The first form of the first edition, the two softcover books in the slipcase, encouraged a lot of guided but essentially freeform game mechanics. Players had trouble with this, and the second form of the first edition, the hardcover book, made things more explicitly mechanical. My understanding of the second edition is that things have been made even more mechanical still, taking away more of the player and referee interpretation in favor of game-specified and more randomized results.

I happen to think the original slipcase edition was best as far as game mechanics go, though it is less convenient for finding rules.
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Old 11-07-2023, 02:03 PM   #17
Johnny1A.2
 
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Huh, I guess that's why Dragon Sickness / Gold Sickness (what Thorin temporarily suffered from after claiming Smaug' horde) was a thing, then.
In part, yes. The long presence of Smaug amplified the effect, too, and Dwarves are particularly vulnerable to it.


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That's certainly an interesting bit of world-building - Tolkien rarely ceases to impress me.
Heck, 'gold fever' is a real thing in real life, for that matter.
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Old 11-07-2023, 05:17 PM   #18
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I used the second edition of Big Eyes Small Mouth when I wanted to run a campaign set in Middle-Earth. It looks like I still have the protocols for that campaign, including the magic rules and racial templates. If you'd like a look, private message me with your e-mail and I'll send you a copy.

Basically I used Magic for what a few player characters could do, I limited Dynamic Sorcery to powerful beings such as Tom Bombadil, and I made up a new trait, Maker, for characters who could make works of craft with magical power but not cast spells. The animistic flavor of the Japanese supernatural material was a surprisingly good fit to Tolkien's world.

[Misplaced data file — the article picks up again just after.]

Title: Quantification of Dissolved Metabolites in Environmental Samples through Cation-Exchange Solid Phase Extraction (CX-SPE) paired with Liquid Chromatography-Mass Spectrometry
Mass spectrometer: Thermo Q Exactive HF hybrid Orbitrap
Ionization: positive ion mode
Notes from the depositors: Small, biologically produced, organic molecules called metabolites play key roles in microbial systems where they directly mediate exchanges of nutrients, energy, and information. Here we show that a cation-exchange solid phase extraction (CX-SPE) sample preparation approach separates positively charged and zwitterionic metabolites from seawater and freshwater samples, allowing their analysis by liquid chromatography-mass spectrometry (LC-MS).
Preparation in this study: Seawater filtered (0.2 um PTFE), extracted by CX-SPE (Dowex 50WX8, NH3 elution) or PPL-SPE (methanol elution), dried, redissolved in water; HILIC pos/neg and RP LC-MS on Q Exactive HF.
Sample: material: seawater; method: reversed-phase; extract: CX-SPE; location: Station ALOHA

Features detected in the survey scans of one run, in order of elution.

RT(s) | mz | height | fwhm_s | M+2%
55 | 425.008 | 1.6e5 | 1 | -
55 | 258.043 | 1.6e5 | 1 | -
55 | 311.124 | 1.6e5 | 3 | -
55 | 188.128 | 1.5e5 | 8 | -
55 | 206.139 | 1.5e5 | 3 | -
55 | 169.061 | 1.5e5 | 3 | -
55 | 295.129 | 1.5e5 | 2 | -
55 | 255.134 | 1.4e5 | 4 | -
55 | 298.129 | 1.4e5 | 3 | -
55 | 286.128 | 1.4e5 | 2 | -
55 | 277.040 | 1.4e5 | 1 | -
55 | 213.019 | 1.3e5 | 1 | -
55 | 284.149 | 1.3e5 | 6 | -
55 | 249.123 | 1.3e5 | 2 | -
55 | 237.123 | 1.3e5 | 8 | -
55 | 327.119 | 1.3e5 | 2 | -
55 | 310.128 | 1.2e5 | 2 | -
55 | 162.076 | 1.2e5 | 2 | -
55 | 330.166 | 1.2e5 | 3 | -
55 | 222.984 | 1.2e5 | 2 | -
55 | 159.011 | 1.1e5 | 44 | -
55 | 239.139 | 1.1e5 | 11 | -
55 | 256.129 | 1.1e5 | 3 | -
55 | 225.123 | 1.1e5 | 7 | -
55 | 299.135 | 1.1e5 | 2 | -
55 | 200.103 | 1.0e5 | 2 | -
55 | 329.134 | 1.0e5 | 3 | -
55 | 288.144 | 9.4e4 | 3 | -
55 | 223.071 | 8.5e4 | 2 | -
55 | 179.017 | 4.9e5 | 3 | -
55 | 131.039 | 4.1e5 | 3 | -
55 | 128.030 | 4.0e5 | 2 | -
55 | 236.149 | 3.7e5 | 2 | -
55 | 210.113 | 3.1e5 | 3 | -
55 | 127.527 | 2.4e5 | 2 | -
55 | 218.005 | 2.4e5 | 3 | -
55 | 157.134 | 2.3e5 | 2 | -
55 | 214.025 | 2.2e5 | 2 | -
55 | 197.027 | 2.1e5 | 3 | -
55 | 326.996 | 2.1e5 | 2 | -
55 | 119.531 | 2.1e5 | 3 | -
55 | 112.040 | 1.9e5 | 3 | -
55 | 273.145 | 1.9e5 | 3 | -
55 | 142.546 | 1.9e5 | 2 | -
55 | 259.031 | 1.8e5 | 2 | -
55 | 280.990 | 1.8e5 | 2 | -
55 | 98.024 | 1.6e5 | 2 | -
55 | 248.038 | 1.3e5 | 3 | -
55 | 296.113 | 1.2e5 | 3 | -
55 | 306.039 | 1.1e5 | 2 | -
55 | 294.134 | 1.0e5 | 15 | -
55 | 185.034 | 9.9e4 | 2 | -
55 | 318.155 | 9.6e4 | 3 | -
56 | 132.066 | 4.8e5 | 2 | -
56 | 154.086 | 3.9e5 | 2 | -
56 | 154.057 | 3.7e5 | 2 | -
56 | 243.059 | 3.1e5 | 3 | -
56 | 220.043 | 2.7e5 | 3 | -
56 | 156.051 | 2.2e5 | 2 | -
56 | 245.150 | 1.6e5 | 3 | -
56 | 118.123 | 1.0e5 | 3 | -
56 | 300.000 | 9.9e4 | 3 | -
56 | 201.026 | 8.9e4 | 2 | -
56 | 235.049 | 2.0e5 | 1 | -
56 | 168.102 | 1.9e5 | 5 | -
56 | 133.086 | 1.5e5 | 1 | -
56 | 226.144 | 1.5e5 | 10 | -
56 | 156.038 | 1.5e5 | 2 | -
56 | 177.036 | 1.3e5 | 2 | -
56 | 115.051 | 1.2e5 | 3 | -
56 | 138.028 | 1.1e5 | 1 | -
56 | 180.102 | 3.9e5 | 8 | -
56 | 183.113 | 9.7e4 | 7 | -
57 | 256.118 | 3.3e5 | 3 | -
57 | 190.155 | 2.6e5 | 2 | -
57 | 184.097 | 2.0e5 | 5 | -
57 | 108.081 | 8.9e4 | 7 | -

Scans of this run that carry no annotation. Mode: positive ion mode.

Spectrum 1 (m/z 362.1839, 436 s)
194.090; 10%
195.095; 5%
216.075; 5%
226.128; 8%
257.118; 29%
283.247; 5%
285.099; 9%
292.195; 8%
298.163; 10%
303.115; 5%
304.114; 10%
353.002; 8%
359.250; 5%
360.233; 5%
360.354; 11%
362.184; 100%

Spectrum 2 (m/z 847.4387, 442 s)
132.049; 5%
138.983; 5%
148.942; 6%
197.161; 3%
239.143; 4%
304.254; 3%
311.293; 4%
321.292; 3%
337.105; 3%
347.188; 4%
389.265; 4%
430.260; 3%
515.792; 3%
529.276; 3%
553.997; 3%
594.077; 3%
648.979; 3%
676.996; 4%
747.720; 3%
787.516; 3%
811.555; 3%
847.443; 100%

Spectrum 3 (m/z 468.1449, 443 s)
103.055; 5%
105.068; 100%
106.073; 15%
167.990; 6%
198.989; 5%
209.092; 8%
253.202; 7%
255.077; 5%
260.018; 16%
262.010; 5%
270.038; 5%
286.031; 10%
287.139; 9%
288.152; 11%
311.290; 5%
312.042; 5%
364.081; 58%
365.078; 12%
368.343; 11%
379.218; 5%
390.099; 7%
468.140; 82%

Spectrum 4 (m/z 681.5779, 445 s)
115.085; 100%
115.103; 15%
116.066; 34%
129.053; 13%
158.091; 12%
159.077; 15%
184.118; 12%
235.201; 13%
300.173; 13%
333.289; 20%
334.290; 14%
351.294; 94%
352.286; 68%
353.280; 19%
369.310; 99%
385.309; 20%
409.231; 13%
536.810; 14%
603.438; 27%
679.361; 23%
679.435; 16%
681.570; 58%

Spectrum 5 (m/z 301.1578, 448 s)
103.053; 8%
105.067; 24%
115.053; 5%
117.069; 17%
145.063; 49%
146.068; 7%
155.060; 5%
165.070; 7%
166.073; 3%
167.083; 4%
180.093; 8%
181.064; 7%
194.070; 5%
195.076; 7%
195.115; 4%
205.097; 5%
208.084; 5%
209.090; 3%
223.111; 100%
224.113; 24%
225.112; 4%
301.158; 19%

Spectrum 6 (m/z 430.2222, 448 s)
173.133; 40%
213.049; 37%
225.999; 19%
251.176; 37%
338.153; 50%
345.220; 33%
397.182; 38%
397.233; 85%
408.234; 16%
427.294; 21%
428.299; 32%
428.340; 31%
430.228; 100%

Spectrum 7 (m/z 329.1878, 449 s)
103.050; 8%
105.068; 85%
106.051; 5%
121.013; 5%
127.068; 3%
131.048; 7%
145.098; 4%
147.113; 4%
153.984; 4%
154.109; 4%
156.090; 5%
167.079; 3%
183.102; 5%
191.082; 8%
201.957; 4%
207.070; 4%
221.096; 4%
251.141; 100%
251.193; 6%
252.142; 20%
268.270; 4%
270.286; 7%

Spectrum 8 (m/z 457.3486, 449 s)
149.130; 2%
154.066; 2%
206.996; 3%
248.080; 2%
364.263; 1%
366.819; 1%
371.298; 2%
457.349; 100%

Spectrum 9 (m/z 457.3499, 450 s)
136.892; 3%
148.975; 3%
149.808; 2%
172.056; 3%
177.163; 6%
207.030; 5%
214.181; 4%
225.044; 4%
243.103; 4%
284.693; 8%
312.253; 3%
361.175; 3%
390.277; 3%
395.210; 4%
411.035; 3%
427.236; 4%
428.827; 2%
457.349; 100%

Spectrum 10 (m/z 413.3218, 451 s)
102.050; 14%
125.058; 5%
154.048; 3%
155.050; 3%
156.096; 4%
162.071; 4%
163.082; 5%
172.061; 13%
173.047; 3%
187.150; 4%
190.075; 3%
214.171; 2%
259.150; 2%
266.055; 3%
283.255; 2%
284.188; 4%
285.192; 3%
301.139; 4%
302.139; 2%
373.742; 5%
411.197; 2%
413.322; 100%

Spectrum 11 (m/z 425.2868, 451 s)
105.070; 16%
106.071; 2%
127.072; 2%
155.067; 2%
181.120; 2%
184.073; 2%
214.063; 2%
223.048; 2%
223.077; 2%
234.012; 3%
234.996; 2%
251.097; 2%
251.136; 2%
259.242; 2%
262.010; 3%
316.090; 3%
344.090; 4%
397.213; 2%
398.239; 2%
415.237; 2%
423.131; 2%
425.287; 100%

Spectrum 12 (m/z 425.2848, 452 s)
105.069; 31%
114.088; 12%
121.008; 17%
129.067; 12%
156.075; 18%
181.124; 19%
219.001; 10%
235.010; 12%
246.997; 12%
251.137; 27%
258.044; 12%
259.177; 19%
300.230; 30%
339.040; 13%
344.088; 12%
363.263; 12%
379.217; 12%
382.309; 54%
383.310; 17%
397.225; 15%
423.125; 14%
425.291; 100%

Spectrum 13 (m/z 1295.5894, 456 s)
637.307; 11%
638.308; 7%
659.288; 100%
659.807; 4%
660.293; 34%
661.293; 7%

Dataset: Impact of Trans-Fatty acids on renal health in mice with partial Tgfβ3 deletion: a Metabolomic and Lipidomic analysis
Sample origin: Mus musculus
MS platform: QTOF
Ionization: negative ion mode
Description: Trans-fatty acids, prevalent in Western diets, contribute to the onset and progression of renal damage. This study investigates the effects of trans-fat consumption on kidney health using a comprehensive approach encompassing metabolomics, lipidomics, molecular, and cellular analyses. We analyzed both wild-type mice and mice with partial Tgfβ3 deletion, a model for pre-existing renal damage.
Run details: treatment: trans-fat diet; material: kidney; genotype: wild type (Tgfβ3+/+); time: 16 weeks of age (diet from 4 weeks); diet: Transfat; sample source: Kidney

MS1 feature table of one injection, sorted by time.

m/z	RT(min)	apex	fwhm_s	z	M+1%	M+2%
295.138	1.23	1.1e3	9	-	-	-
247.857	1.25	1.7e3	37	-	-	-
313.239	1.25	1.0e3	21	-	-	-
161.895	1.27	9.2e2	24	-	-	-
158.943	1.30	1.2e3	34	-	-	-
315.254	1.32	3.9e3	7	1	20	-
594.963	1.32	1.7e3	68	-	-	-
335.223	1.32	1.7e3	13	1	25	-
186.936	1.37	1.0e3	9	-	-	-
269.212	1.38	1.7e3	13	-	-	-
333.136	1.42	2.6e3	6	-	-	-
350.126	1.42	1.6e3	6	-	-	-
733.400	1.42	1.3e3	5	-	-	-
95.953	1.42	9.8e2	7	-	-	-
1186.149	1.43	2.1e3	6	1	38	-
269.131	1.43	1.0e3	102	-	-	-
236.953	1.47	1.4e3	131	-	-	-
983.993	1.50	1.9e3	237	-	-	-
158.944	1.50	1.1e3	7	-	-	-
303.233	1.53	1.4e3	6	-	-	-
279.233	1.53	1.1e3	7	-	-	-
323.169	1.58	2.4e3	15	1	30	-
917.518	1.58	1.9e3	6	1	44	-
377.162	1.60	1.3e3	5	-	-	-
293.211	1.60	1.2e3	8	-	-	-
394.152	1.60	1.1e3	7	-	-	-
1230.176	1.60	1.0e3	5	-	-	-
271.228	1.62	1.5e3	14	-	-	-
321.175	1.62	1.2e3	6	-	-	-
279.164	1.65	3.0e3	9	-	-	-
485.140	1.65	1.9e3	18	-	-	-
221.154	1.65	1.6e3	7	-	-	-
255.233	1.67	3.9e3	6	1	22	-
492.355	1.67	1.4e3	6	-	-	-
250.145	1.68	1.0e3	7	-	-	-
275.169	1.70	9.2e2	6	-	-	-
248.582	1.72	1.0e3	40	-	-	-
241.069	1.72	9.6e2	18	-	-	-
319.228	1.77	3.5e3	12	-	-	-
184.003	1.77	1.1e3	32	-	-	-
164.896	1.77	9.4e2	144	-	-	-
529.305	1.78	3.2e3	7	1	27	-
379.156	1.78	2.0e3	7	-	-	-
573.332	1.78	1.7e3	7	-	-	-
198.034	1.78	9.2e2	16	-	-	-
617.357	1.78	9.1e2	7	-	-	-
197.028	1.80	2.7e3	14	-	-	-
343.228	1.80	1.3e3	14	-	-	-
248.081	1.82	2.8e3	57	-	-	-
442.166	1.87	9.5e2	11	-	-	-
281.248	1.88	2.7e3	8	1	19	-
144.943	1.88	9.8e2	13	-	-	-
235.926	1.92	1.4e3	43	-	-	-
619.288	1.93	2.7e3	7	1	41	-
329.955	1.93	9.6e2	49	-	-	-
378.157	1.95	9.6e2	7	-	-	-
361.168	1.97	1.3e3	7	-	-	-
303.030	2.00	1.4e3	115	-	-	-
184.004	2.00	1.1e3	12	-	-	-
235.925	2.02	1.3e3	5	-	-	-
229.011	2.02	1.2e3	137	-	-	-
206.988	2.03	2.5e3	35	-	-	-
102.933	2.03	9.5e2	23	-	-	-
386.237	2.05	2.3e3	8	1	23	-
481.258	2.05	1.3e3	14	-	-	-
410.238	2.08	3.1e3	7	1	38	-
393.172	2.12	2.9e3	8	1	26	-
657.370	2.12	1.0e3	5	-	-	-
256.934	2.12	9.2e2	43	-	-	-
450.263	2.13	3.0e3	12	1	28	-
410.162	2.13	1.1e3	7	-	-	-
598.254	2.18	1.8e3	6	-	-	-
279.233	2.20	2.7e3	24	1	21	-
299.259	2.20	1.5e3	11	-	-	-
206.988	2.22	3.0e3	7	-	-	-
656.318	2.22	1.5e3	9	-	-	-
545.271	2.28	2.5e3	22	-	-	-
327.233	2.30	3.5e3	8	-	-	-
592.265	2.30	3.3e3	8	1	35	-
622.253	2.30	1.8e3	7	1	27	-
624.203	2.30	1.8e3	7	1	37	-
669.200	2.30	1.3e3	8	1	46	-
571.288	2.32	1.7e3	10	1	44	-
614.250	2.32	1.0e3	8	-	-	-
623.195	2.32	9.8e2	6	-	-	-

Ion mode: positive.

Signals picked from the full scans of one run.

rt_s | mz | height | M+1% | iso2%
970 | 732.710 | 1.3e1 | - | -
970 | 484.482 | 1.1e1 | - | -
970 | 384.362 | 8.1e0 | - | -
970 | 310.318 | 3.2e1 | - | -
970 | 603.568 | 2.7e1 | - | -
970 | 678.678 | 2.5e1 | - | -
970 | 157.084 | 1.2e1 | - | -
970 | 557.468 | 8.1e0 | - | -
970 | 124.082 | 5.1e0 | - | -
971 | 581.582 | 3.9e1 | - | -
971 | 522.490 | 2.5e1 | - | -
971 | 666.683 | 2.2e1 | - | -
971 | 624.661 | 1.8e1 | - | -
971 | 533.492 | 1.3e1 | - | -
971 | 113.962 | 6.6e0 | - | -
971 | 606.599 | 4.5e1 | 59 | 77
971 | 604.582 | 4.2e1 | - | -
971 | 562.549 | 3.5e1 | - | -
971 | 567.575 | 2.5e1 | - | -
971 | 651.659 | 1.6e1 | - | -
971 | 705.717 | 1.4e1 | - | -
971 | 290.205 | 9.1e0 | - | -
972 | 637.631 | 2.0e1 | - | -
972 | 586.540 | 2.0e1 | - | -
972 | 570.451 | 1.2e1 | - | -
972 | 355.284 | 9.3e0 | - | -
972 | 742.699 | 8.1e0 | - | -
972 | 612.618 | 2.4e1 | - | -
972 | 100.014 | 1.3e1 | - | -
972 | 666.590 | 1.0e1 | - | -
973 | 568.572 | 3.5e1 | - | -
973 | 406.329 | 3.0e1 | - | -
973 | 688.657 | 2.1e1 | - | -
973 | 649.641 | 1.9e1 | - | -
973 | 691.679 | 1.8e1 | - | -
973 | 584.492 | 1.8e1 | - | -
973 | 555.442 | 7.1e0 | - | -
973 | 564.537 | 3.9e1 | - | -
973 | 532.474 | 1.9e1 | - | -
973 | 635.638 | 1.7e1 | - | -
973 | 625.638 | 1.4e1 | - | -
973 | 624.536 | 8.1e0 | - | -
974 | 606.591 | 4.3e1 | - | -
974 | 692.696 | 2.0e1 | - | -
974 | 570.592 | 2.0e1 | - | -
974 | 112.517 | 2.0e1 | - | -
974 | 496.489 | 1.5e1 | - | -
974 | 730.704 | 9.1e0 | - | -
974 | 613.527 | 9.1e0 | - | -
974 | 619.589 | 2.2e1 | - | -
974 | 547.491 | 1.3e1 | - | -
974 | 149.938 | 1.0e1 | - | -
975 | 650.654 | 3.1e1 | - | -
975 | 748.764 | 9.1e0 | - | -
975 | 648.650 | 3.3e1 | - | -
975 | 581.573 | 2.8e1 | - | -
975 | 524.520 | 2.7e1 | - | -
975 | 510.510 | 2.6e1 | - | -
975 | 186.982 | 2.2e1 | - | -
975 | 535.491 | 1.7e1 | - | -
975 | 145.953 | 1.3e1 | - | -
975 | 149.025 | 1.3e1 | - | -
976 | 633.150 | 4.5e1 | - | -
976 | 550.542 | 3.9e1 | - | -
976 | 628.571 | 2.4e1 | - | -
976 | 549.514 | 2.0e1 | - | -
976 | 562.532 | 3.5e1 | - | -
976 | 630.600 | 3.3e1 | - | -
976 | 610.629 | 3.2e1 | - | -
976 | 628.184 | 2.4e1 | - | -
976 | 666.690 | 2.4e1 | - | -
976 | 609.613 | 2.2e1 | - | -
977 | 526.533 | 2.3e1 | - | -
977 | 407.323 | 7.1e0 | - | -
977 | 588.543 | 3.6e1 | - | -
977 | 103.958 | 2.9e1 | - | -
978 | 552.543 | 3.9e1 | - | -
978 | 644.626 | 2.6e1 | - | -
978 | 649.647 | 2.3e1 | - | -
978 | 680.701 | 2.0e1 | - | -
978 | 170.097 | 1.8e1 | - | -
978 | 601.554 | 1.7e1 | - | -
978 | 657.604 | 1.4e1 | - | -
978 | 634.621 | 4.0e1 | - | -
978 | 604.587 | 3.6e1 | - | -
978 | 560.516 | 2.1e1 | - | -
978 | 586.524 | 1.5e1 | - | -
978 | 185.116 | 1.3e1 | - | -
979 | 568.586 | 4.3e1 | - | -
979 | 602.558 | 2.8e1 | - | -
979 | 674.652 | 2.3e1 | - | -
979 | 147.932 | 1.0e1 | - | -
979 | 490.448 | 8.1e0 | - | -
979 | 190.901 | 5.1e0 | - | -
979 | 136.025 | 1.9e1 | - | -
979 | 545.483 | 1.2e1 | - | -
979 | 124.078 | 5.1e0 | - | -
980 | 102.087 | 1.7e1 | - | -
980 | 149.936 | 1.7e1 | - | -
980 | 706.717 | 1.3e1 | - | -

OK, I'll send a private message.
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Old 11-09-2023, 08:52 PM   #19
xerxes
 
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Default Re: Tolkien magic and game applications

Thanks for the various comments in the thread.

I had been thinking of using In Nomine as the rule set for a Tolkien-based game. The Songs might be more like the the "natural magic" mentioned by some folks in this thread. And, the sorcery rules would be more like...well...sorcery.

So, mundane humans are composed of 5 Forces, a Soldier is composed of 6 Forces and a Celestial of 9 Forces. What do you think about generating elves if I use In Nomine?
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Old 11-09-2023, 09:04 PM   #20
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What do you think about generating elves if I use In Nomine?
Elves are both ageless and deathless assuming new bodies in Valinor if they die in Middle Earth. Able to return to Middle Earth too apparently.

If that's not equal to a "full" Celestial it's closer to one of them than to a Human. 7 or 8 maybe?